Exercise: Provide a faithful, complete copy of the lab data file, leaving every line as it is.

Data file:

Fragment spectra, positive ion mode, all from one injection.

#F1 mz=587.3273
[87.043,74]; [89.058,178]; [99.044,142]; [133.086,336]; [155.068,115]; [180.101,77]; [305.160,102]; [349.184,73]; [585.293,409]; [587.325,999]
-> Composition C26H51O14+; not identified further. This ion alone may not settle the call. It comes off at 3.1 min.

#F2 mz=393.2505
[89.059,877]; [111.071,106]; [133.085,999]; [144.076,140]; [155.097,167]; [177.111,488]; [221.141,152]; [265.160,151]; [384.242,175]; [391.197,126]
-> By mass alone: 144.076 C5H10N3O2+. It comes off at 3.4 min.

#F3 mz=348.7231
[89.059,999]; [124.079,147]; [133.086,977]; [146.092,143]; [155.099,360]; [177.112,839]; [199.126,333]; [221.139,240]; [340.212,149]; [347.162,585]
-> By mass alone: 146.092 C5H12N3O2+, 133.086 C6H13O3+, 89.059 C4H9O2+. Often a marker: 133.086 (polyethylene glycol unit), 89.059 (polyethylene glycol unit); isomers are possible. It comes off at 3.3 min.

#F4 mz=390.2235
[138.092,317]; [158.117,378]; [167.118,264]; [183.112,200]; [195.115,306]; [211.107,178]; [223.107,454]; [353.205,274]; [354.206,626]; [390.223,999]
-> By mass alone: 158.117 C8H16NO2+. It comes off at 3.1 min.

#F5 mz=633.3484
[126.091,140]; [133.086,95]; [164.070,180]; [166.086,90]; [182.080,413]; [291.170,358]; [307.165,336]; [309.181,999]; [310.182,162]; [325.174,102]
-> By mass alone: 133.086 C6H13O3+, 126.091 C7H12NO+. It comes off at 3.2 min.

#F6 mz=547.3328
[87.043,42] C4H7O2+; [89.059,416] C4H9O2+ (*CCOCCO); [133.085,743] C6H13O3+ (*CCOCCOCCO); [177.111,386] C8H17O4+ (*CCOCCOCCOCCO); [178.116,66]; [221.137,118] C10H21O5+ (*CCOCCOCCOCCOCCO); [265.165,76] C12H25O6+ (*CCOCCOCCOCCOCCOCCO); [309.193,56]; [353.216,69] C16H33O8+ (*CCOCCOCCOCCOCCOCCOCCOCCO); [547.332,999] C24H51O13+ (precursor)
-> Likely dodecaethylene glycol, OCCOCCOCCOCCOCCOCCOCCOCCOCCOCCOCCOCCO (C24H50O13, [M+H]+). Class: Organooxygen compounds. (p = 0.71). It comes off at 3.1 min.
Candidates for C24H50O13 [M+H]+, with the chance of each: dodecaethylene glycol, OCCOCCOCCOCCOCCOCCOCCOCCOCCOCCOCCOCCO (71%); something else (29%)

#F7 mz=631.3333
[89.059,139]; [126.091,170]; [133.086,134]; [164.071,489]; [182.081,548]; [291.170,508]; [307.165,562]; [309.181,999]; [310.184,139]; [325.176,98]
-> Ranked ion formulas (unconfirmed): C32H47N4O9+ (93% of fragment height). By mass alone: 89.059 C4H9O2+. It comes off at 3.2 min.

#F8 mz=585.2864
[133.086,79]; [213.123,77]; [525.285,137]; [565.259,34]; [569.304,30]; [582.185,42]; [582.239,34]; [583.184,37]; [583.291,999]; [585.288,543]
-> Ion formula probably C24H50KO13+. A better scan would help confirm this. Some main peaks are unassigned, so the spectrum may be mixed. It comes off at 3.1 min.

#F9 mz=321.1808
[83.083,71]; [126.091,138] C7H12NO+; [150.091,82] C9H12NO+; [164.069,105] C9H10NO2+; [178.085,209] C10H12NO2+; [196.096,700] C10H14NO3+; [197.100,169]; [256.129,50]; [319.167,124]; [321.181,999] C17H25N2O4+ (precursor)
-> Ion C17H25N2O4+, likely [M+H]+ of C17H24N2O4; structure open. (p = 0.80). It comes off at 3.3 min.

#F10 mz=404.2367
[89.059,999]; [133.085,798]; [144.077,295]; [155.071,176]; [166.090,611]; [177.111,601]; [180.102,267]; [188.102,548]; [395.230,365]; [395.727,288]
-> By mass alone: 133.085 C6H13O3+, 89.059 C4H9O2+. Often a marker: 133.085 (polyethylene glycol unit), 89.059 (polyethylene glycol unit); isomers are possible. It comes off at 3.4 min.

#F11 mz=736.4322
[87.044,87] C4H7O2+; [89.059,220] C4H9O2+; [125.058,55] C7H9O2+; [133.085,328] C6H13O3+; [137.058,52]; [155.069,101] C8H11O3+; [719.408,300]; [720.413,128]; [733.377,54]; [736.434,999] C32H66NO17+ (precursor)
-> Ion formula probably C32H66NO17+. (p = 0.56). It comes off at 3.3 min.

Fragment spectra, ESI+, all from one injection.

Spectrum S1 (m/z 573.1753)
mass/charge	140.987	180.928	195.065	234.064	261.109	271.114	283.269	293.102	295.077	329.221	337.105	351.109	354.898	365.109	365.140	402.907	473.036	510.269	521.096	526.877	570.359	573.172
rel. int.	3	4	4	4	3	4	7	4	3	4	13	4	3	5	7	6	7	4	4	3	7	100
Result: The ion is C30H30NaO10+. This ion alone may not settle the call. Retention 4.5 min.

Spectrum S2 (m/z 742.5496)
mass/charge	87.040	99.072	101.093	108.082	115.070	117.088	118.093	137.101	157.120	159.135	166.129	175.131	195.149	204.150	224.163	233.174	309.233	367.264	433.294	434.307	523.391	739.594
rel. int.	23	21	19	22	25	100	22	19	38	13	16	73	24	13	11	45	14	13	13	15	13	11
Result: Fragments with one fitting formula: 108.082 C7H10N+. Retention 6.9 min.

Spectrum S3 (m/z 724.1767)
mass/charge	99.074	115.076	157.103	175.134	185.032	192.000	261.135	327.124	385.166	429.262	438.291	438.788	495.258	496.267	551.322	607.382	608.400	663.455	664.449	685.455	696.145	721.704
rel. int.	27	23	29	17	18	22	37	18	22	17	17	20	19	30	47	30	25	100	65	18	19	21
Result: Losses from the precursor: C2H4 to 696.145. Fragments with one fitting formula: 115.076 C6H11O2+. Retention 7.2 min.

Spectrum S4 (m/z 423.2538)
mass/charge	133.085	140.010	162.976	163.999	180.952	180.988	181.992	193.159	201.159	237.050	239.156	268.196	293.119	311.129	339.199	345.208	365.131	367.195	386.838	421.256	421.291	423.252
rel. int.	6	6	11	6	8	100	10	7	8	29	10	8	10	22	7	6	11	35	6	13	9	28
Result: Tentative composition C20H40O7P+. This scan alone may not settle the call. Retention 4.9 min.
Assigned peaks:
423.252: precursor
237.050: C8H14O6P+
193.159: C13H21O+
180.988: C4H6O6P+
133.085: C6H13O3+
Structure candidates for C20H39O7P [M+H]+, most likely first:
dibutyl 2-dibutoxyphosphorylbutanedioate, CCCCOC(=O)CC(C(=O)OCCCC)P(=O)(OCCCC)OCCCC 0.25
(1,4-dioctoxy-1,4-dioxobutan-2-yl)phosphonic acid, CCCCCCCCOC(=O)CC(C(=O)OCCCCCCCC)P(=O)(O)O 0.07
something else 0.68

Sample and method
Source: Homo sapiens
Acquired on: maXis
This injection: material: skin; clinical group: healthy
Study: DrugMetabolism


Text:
Fragment spectra, positive ion mode, all from one injection.

#F1 mz=587.3273
[87.043,74]; [89.058,178]; [99.044,142]; [133.086,336]; [155.068,115]; [180.101,77]; [305.160,102]; [349.184,73]; [585.293,409]; [587.325,999]
-> Composition C26H51O14+; not identified further. This ion alone may not settle the call. It comes off at 3.1 min.

#F2 mz=393.2505
[89.059,877]; [111.071,106]; [133.085,999]; [144.076,140]; [155.097,167]; [177.111,488]; [221.141,152]; [265.160,151]; [384.242,175]; [391.197,126]
-> By mass alone: 144.076 C5H10N3O2+. It comes off at 3.4 min.

#F3 mz=348.7231
[89.059,999]; [124.079,147]; [133.086,977]; [146.092,143]; [155.099,360]; [177.112,839]; [199.126,333]; [221.139,240]; [340.212,149]; [347.162,585]
-> By mass alone: 146.092 C5H12N3O2+, 133.086 C6H13O3+, 89.059 C4H9O2+. Often a marker: 133.086 (polyethylene glycol unit), 89.059 (polyethylene glycol unit); isomers are possible. It comes off at 3.3 min.

#F4 mz=390.2235
[138.092,317]; [158.117,378]; [167.118,264]; [183.112,200]; [195.115,306]; [211.107,178]; [223.107,454]; [353.205,274]; [354.206,626]; [390.223,999]
-> By mass alone: 158.117 C8H16NO2+. It comes off at 3.1 min.

#F5 mz=633.3484
[126.091,140]; [133.086,95]; [164.070,180]; [166.086,90]; [182.080,413]; [291.170,358]; [307.165,336]; [309.181,999]; [310.182,162]; [325.174,102]
-> By mass alone: 133.086 C6H13O3+, 126.091 C7H12NO+. It comes off at 3.2 min.

#F6 mz=547.3328
[87.043,42] C4H7O2+; [89.059,416] C4H9O2+ (*CCOCCO); [133.085,743] C6H13O3+ (*CCOCCOCCO); [177.111,386] C8H17O4+ (*CCOCCOCCOCCO); [178.116,66]; [221.137,118] C10H21O5+ (*CCOCCOCCOCCOCCO); [265.165,76] C12H25O6+ (*CCOCCOCCOCCOCCOCCO); [309.193,56]; [353.216,69] C16H33O8+ (*CCOCCOCCOCCOCCOCCOCCOCCO); [547.332,999] C24H51O13+ (precursor)
-> Likely dodecaethylene glycol, OCCOCCOCCOCCOCCOCCOCCOCCOCCOCCOCCOCCO (C24H50O13, [M+H]+). Class: Organooxygen compounds. (p = 0.71). It comes off at 3.1 min.
Candidates for C24H50O13 [M+H]+, with the chance of each: dodecaethylene glycol, OCCOCCOCCOCCOCCOCCOCCOCCOCCOCCOCCOCCO (71%); something else (29%)

#F7 mz=631.3333
[89.059,139]; [126.091,170]; [133.086,134]; [164.071,489]; [182.081,548]; [291.170,508]; [307.165,562]; [309.181,999]; [310.184,139]; [325.176,98]
-> Ranked ion formulas (unconfirmed): C32H47N4O9+ (93% of fragment height). By mass alone: 89.059 C4H9O2+. It comes off at 3.2 min.

#F8 mz=585.2864
[133.086,79]; [213.123,77]; [525.285,137]; [565.259,34]; [569.304,30]; [582.185,42]; [582.239,34]; [583.184,37]; [583.291,999]; [585.288,543]
-> Ion formula probably C24H50KO13+. A better scan would help confirm this. Some main peaks are unassigned, so the spectrum may be mixed. It comes off at 3.1 min.

#F9 mz=321.1808
[83.083,71]; [126.091,138] C7H12NO+; [150.091,82] C9H12NO+; [164.069,105] C9H10NO2+; [178.085,209] C10H12NO2+; [196.096,700] C10H14NO3+; [197.100,169]; [256.129,50]; [319.167,124]; [321.181,999] C17H25N2O4+ (precursor)
-> Ion C17H25N2O4+, likely [M+H]+ of C17H24N2O4; structure open. (p = 0.80). It comes off at 3.3 min.

#F10 mz=404.2367
[89.059,999]; [133.085,798]; [144.077,295]; [155.071,176]; [166.090,611]; [177.111,601]; [180.102,267]; [188.102,548]; [395.230,365]; [395.727,288]
-> By mass alone: 133.085 C6H13O3+, 89.059 C4H9O2+. Often a marker: 133.085 (polyethylene glycol unit), 89.059 (polyethylene glycol unit); isomers are possible. It comes off at 3.4 min.

#F11 mz=736.4322
[87.044,87] C4H7O2+; [89.059,220] C4H9O2+; [125.058,55] C7H9O2+; [133.085,328] C6H13O3+; [137.058,52]; [155.069,101] C8H11O3+; [719.408,300]; [720.413,128]; [733.377,54]; [736.434,999] C32H66NO17+ (precursor)
-> Ion formula probably C32H66NO17+. (p = 0.56). It comes off at 3.3 min.

Fragment spectra, ESI+, all from one injection.

Spectrum S1 (m/z 573.1753)
mass/charge	140.987	180.928	195.065	234.064	261.109	271.114	283.269	293.102	295.077	329.221	337.105	351.109	354.898	365.109	365.140	402.907	473.036	510.269	521.096	526.877	570.359	573.172
rel. int.	3	4	4	4	3	4	7	4	3	4	13	4	3	5	7	6	7	4	4	3	7	100
Result: The ion is C30H30NaO10+. This ion alone may not settle the call. Retention 4.5 min.

Spectrum S2 (m/z 742.5496)
mass/charge	87.040	99.072	101.093	108.082	115.070	117.088	118.093	137.101	157.120	159.135	166.129	175.131	195.149	204.150	224.163	233.174	309.233	367.264	433.294	434.307	523.391	739.594
rel. int.	23	21	19	22	25	100	22	19	38	13	16	73	24	13	11	45	14	13	13	15	13	11
Result: Fragments with one fitting formula: 108.082 C7H10N+. Retention 6.9 min.

Spectrum S3 (m/z 724.1767)
mass/charge	99.074	115.076	157.103	175.134	185.032	192.000	261.135	327.124	385.166	429.262	438.291	438.788	495.258	496.267	551.322	607.382	608.400	663.455	664.449	685.455	696.145	721.704
rel. int.	27	23	29	17	18	22	37	18	22	17	17	20	19	30	47	30	25	100	65	18	19	21
Result: Losses from the precursor: C2H4 to 696.145. Fragments with one fitting formula: 115.076 C6H11O2+. Retention 7.2 min.

Spectrum S4 (m/z 423.2538)
mass/charge	133.085	140.010	162.976	163.999	180.952	180.988	181.992	193.159	201.159	237.050	239.156	268.196	293.119	311.129	339.199	345.208	365.131	367.195	386.838	421.256	421.291	423.252
rel. int.	6	6	11	6	8	100	10	7	8	29	10	8	10	22	7	6	11	35	6	13	9	28
Result: Tentative composition C20H40O7P+. This scan alone may not settle the call. Retention 4.9 min.
Assigned peaks:
423.252: precursor
237.050: C8H14O6P+
193.159: C13H21O+
180.988: C4H6O6P+
133.085: C6H13O3+
Structure candidates for C20H39O7P [M+H]+, most likely first:
dibutyl 2-dibutoxyphosphorylbutanedioate, CCCCOC(=O)CC(C(=O)OCCCC)P(=O)(OCCCC)OCCCC 0.25
(1,4-dioctoxy-1,4-dioxobutan-2-yl)phosphonic acid, CCCCCCCCOC(=O)CC(C(=O)OCCCCCCCC)P(=O)(O)O 0.07
something else 0.68

Sample and method
Source: Homo sapiens
Acquired on: maXis
This injection: material: skin; clinical group: healthy
Study: DrugMetabolism